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Last Updated

02 Jan 2002

Source: Associate Press, January 2, 2002.

Ebola Kills 23 in Central Africa

LIBREVILLE, Gabon (AP) - A 16-year-old died of Ebola in northeastern Gabon, raising the death toll to 23 in an outbreak of the disease in two Central African countries, health officials said Wednesday.

Vivien Otolany died Sunday at an improvised isolation ward in Mekambo, about 465 miles northeast of the capital, Libreville, government and World Health Organization officials said.

He was the sixth member of his family to die in the outbreak. His aunt, a nurse, caught the disease from a patient, then spread it to her mother, brother, two children and nephew.

Medical officials have confirmed 20 Ebola cases in the northeastern frontier province of Ogooue Ivindo, of whom 17 have died since the outbreak began in October, WHO spokeswoman Ghislaine Moussouany said in Libreville. Twelve other cases, including six fatalities, have been identified in neighboring Republic of Congo.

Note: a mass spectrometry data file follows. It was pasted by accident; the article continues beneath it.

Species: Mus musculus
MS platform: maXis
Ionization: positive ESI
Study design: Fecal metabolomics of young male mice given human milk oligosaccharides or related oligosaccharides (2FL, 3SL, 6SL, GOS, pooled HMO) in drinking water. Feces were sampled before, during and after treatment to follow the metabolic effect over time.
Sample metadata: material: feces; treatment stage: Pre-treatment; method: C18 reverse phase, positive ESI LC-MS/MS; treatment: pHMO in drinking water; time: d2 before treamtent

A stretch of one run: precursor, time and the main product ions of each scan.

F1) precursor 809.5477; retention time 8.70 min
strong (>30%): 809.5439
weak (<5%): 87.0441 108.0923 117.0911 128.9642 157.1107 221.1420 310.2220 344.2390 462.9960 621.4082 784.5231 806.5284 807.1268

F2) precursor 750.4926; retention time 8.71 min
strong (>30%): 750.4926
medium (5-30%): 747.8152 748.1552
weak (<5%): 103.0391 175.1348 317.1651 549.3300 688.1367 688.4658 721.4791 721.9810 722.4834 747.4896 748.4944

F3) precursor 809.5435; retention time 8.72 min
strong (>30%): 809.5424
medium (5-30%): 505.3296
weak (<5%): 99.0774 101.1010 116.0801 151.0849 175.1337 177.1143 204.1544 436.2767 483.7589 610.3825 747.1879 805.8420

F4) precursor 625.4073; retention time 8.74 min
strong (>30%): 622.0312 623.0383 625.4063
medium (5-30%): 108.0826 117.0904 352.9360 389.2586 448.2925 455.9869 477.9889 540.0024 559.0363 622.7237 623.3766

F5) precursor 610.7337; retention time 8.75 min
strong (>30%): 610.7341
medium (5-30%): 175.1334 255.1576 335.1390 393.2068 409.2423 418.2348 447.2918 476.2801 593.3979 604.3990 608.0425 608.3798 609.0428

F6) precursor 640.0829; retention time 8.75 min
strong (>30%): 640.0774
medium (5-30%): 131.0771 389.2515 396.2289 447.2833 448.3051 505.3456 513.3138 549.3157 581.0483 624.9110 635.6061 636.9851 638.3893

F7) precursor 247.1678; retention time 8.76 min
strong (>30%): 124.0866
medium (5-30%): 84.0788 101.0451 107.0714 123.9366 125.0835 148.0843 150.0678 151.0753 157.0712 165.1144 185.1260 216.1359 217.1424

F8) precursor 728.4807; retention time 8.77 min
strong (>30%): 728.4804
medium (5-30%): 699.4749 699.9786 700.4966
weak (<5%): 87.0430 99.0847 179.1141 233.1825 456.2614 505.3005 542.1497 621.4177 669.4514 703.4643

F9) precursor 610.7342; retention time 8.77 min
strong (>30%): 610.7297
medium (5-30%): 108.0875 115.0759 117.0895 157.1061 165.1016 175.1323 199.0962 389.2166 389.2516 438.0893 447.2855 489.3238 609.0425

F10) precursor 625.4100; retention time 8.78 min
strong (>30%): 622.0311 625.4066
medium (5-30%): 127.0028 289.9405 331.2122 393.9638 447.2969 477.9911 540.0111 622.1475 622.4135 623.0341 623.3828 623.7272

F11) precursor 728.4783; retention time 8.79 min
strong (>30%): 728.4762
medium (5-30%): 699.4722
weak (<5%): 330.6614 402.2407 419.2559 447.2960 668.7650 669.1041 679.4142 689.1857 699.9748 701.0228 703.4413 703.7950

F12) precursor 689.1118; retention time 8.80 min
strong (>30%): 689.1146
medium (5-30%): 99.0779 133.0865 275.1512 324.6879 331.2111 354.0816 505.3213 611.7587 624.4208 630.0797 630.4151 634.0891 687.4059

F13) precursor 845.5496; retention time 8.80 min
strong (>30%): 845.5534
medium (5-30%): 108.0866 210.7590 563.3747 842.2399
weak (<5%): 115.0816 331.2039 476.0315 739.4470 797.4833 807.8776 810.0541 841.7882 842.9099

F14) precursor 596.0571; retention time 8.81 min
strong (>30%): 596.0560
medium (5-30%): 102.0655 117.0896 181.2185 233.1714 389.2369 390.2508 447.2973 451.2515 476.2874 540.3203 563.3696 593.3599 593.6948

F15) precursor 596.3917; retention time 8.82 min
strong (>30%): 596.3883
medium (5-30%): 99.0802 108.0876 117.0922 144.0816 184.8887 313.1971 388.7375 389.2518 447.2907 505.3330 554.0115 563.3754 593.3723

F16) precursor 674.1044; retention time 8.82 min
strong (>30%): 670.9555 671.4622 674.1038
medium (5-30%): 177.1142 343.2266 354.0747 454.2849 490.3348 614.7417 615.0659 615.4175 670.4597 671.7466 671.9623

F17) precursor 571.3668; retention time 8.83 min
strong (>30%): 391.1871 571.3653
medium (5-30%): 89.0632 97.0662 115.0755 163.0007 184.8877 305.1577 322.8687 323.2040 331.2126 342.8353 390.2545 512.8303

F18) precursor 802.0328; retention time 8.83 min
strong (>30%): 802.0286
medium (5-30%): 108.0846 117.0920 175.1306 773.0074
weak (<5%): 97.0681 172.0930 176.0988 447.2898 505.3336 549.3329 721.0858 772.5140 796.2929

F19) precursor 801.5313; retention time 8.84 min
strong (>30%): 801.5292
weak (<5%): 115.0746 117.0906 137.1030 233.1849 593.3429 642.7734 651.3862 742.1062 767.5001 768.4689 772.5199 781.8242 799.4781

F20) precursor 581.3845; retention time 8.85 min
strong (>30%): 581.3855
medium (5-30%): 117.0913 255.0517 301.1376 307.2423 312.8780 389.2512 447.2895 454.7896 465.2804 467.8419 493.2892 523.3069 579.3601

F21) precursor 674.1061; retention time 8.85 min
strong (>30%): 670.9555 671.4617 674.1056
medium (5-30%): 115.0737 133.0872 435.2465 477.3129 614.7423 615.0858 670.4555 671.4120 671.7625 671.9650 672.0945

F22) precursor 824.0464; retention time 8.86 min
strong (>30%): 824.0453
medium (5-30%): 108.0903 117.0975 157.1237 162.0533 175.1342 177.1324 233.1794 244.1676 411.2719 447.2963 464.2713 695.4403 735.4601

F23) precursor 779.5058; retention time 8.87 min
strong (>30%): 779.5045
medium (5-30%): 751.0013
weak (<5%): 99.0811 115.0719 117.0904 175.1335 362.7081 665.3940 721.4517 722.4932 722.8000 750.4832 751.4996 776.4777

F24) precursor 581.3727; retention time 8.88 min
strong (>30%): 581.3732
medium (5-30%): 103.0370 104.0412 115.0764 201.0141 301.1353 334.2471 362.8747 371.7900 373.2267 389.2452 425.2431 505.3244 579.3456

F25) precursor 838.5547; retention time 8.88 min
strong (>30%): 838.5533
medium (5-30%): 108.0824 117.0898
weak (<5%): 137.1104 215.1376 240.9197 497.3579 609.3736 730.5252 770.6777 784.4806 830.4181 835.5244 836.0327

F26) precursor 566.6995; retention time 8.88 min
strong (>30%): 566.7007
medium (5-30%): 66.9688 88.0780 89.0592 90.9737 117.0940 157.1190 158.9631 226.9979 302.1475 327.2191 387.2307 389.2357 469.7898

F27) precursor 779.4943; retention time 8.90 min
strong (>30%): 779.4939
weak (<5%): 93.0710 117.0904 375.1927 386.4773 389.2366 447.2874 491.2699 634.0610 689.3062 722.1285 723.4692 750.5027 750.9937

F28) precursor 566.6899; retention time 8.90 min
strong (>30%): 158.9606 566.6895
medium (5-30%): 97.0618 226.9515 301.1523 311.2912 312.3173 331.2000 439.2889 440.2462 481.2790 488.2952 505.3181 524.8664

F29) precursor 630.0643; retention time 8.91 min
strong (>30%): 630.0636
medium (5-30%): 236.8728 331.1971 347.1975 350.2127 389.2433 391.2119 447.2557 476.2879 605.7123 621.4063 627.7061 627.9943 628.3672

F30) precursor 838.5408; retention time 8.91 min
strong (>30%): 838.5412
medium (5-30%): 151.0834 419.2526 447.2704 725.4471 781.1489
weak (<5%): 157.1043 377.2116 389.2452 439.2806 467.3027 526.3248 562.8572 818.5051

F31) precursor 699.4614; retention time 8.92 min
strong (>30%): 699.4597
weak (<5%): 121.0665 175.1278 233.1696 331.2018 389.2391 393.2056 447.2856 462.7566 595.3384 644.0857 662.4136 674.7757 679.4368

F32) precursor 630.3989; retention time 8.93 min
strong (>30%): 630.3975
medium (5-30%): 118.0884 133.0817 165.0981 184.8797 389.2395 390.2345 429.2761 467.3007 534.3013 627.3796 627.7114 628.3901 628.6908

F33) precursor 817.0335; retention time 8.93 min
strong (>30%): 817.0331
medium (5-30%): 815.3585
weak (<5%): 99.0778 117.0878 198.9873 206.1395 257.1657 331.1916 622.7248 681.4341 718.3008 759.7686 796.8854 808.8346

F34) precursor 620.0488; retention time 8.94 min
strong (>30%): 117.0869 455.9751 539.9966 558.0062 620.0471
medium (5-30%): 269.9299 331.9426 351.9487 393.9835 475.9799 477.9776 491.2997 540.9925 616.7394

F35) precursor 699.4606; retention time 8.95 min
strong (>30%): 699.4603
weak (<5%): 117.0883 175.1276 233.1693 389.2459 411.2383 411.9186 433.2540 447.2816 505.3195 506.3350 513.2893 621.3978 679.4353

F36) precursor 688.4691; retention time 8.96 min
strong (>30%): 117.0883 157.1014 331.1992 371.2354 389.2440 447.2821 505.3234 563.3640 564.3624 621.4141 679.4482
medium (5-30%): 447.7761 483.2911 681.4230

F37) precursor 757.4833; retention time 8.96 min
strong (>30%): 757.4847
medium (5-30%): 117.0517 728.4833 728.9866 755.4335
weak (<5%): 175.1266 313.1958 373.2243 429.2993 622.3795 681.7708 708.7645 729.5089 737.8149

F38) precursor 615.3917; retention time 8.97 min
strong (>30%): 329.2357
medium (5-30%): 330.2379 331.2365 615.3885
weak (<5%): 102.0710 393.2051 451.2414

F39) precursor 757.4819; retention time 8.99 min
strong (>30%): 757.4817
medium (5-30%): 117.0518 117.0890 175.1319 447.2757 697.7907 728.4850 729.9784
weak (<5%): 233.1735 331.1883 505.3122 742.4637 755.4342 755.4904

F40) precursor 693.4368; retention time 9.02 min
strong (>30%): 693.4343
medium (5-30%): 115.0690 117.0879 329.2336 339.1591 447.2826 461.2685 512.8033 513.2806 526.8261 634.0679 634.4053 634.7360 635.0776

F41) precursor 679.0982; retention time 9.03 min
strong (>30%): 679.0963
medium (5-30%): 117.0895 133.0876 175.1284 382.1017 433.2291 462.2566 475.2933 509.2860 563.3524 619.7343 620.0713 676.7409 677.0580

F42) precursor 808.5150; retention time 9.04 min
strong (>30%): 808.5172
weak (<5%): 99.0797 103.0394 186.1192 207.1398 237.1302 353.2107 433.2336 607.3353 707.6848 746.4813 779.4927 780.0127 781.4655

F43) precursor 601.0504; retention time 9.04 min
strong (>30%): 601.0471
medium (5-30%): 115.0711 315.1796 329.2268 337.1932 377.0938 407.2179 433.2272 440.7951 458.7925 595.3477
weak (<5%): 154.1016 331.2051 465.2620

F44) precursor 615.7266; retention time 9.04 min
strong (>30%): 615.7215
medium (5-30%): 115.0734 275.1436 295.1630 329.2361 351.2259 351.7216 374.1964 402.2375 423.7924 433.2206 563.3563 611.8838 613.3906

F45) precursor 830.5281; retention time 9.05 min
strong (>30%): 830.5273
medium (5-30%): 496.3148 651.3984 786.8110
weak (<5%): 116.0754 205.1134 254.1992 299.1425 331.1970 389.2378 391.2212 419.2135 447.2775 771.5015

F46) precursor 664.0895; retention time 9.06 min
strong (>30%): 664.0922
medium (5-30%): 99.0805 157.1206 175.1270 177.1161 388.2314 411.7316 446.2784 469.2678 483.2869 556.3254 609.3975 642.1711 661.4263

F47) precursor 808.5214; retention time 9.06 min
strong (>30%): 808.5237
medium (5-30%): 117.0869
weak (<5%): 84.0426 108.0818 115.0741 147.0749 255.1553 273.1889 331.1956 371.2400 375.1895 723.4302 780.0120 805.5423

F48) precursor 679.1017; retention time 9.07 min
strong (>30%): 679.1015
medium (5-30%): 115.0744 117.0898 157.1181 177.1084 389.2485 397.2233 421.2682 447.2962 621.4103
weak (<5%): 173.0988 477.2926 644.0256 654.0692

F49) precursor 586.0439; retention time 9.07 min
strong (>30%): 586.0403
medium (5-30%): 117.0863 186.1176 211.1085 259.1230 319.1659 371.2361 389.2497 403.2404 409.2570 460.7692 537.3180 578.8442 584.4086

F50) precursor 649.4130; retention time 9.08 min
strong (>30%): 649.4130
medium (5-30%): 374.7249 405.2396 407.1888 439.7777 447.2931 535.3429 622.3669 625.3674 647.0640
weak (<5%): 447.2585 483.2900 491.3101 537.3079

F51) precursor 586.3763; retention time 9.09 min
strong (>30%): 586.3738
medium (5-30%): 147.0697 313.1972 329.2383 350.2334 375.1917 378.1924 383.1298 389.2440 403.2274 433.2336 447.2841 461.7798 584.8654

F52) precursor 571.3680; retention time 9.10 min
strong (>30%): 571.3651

An additional seven suspected cases are under investigation in Gabon and two in Republic of Congo, WHO said.

Medical experts are monitoring 191 people - 96 in Gabon and 95 in Republic of Congo - who may have had contact with those infected with the disease.

The region is one of the most thinly populated in both countries, inhabited by Pygmies and other tribes who hunt in the vast rain forests.

A team of medical experts from WHO has been working with the health ministries and military doctors of both countries to trace victims, treat patients and educate residents about the disease. The international aid group Medecins Sans Frontieres, or Doctors Without Borders, is also helping to contain the virus.

Ebola is one of the most deadly viral diseases known, causing death in 50 to 90 percent of those who become infected. But it usually kills its victims faster than it can spread. The virus is passed through contact with bodily fluids, causing fever, diarrhea, vomiting and heavy bleeding.

WHO says over 800 people have died of Ebola since the virus was first identified in 1976 in western Sudan and in a nearby region of Congo. The disease last struck in Uganda, killing 224 people last year.